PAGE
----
Snowpack’s author, Fred K. Schott, touches on this subject in greater detail in A Future Without Webpack. But to give a crude simplification, Snowpack + ESM exposes the import tree to the browser. That means the browser downloads and scans a <script> tag, then lists the imports in that file. It then scans those imports, and those imports’ imports, until it reaches the very end of the “tree.” That process of crawling through files will generally result in more network requests than webpack’s bundling. But more files to crawl doesn’t necessarily mean slower.

While reducing your number of requests seems like an open-and-shut case for bundling, and, yes, bundling files will almost always improve download speed for each individual file, the reality is that the situation of modern JS app has a few more factors to consider than the sum total of network requests, such as:

  1. The more async import() statements you use in your app, the more both Snowpack & webpack will perform identically because the JS fetching is determined by your app, not the tooling
  2. Also taking into account the Using CDNs section, the more your app takes advantage of CDNs, the more Snowpack & webpack perform similarly
  3. If using a service worker that aggressively fetches assets, then Snowpack & webpack will also behave similarly as loading behavior is dictated by that

So let’s recap, reducing requests is where webpack shines, but only if your app consists of synchronous import statements to other modules hosted on your server. The more lazy-loaded code you serve, and the more modules you serve from a remote CDN, the more Snowpack & webpack perform similarly both in number of requests and overall network speed.

Advantage:  📦 webpack but only on initial cacheless load

Using CDNs

Arguably the coolest feature of ESM is the ability to use import statements with remote modules:

import preact from 'https://cdn.pika.dev/preact';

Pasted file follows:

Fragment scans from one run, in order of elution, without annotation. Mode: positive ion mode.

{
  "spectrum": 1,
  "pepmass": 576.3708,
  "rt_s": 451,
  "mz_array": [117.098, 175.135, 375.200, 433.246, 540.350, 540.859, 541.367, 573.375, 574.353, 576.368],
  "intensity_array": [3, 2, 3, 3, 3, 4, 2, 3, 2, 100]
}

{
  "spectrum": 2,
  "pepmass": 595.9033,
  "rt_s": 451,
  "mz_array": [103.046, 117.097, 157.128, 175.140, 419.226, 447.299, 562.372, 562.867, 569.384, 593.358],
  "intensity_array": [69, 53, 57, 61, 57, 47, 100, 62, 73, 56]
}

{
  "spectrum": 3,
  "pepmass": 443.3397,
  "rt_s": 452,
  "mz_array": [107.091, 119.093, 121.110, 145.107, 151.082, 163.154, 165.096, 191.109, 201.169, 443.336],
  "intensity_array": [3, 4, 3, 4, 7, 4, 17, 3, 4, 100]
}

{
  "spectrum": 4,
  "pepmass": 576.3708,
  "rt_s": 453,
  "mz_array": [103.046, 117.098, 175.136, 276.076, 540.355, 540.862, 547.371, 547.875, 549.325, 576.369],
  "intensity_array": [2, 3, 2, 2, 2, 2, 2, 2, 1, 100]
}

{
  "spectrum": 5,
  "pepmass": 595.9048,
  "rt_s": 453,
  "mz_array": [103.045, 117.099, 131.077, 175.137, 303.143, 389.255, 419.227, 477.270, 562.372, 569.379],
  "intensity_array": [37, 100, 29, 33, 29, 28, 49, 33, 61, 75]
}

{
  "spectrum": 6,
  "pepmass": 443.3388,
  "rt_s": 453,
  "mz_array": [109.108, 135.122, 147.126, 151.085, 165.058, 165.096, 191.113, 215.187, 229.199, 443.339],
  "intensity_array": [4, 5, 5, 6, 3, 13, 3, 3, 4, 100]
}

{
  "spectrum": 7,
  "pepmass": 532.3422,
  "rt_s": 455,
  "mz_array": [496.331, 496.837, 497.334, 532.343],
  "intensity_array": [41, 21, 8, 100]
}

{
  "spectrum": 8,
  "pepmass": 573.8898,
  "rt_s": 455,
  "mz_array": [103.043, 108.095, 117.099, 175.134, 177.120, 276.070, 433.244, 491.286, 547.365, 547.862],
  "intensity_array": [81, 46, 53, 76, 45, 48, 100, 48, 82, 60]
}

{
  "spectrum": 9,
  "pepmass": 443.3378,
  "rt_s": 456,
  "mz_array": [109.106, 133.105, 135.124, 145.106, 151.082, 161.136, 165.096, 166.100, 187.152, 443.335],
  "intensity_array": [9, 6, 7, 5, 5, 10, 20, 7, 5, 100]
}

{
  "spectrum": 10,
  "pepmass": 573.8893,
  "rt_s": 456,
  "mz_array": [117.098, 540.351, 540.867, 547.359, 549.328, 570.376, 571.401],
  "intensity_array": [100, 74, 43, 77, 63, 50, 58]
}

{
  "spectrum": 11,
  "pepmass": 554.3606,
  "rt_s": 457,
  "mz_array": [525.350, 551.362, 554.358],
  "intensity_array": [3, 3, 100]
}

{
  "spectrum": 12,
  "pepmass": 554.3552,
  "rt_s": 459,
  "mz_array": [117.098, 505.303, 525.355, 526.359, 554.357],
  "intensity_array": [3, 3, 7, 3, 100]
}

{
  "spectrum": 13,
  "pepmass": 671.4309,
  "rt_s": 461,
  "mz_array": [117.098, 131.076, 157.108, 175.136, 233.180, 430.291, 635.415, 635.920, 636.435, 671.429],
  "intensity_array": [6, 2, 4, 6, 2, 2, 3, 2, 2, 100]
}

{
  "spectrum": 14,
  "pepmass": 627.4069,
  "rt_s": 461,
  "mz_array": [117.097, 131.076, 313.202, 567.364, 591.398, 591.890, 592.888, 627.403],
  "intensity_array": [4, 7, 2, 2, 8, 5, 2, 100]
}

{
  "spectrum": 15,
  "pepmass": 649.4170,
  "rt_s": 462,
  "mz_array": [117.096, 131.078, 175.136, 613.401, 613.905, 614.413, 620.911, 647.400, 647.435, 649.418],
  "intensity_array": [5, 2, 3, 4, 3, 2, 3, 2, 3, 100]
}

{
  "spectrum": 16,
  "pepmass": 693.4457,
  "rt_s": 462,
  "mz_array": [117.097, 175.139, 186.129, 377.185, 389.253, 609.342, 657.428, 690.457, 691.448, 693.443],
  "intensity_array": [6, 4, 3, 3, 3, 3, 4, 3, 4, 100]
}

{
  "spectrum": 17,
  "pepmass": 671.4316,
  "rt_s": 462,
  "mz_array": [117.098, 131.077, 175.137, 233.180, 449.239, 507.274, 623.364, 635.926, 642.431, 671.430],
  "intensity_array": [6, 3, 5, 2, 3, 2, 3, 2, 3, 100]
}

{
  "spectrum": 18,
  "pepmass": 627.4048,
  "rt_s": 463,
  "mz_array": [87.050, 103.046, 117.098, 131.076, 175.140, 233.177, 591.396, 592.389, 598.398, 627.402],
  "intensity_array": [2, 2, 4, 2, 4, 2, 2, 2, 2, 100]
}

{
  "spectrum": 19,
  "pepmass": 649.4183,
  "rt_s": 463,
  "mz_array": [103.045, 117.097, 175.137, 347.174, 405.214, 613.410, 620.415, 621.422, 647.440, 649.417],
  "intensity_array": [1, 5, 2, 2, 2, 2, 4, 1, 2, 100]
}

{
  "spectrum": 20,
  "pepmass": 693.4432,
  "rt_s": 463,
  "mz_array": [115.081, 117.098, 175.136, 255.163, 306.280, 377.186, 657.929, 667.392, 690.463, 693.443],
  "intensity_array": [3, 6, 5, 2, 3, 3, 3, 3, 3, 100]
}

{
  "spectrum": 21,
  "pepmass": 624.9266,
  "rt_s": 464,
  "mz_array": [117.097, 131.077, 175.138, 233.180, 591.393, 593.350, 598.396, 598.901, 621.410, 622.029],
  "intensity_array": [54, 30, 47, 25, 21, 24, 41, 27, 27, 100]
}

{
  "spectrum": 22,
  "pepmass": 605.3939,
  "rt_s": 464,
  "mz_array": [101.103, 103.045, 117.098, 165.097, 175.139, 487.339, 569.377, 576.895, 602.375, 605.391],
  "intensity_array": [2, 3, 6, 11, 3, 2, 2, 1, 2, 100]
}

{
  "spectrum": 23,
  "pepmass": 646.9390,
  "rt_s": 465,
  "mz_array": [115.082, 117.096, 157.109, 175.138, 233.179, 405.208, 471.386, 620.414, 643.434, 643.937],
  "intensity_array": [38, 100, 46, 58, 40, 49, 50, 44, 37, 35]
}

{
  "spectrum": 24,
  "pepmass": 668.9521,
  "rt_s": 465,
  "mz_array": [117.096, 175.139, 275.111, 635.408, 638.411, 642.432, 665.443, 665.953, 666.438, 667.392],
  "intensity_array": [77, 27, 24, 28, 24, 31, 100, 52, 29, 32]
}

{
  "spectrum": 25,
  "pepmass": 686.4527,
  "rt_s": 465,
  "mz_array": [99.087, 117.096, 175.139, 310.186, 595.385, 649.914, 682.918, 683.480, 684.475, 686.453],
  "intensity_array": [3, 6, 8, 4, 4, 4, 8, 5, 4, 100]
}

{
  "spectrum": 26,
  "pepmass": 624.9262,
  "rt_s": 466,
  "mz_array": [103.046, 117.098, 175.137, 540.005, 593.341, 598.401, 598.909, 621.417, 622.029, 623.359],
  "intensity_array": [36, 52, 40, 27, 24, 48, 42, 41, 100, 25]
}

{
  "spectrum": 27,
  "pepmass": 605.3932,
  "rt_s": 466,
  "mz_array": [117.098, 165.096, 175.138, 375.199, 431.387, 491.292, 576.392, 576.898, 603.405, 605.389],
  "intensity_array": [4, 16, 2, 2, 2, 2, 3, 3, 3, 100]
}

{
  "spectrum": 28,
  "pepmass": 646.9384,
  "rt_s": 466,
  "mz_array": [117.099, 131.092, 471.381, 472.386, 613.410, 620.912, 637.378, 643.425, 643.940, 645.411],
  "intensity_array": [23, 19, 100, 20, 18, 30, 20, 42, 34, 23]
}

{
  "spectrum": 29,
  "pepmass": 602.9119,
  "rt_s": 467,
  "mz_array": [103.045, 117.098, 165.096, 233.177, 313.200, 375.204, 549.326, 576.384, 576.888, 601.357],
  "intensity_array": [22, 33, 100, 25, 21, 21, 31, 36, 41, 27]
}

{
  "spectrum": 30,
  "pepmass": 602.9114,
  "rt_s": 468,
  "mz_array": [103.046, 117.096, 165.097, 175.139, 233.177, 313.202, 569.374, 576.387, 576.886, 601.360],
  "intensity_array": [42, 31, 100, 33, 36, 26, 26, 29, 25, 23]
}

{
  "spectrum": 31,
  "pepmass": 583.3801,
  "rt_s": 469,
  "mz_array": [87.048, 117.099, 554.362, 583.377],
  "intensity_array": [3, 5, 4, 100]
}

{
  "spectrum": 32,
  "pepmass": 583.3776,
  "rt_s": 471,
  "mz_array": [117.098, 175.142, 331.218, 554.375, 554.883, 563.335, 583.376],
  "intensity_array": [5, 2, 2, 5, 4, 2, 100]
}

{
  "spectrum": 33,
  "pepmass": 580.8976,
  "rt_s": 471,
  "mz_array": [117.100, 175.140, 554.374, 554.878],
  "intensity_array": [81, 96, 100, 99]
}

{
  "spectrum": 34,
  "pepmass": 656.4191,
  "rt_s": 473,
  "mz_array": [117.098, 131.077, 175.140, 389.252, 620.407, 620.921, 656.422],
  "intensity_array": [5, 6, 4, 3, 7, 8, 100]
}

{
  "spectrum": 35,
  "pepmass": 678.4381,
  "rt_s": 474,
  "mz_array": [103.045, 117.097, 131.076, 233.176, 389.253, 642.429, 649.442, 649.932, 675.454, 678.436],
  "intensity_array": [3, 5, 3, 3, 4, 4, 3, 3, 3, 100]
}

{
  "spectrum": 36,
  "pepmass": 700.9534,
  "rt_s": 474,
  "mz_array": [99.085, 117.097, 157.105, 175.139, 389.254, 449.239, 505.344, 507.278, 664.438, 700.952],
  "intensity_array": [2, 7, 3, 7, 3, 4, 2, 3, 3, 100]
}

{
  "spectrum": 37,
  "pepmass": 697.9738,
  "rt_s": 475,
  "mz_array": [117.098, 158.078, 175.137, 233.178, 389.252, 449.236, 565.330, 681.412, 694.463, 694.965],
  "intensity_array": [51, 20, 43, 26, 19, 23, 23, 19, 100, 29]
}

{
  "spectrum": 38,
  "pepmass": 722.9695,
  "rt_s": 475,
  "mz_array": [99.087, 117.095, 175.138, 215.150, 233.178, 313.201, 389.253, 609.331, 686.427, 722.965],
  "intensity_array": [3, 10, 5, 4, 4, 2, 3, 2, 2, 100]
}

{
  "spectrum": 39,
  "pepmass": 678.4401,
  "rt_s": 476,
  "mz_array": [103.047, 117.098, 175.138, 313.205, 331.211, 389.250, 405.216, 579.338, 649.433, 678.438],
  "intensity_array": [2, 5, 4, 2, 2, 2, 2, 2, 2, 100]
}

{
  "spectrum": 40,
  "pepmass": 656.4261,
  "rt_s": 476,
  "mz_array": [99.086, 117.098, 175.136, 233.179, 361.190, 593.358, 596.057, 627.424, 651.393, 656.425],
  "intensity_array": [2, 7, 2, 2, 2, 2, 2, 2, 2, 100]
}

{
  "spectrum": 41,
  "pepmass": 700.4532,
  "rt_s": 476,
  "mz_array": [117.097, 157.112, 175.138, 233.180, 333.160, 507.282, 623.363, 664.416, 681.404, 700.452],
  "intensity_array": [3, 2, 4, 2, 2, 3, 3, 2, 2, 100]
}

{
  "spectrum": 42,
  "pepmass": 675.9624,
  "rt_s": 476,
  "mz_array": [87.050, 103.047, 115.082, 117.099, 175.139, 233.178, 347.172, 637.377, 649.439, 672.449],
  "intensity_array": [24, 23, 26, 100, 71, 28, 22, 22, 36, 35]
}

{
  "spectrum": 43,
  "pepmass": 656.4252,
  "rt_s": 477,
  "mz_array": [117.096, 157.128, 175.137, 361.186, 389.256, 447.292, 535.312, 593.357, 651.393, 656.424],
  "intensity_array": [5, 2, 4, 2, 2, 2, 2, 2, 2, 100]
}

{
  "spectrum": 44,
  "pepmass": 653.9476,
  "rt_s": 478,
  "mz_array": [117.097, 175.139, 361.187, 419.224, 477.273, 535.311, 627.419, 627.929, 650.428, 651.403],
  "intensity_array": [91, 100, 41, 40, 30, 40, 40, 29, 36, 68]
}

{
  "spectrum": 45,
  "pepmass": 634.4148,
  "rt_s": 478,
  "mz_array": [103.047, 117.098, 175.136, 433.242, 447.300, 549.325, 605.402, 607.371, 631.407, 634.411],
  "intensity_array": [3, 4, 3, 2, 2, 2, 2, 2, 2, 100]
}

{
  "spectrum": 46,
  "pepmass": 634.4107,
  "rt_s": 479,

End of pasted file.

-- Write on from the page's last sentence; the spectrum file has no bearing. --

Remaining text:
// ┳┻|
// ┻┳|_    Psst…
// ┳┻|•.•) this is a really
// ┳┻|⊂ノ   big deal
// ┻┳|

This is huge! Even though tens of thousands of sites use React, most of them probably hosted their own version rather than using a CDN, which meant as you’ve crawled the web you’ve probably downloaded the same version of React hundreds of times and counting. It’s not the websites’ faults, though—loading <script> tags for npm dependencies in 2020 is so ancient! It undoes all of the great work that ES Modules have given us.

But with ESM, you actually can load modules from remote servers—whether that’s a CDN like Pika or even a common CDN you’ve set up yourself.

So Snowpack is the clear winner here, right? Not so fast! While, yes, Snowpack does support remote modules out-of-the-box, a third-party webpack plugin has come about that lets you import external packages. And it’s apparently on its way to become part of the webpack 5 release! As of the writing of this article, webpack 5 isn’t out yet, so it’s unclear what importing remote URLs in webpack looks like. But I’m going to count it as possible for webpack (at least through webpack-external-import before the v5 release).

Hooray, CDN!

Advantage: 👯‍♂️ both!

Tree-shaking

Tree-shaking, in case you’re unfamiliar with the term, is the process of removing unused code from your app. Say you installed and imported the heavyweight lodash in your app, but ended up not using it. That shouldn’t count against you, right? With tree-shaking, your app is as small as it can be.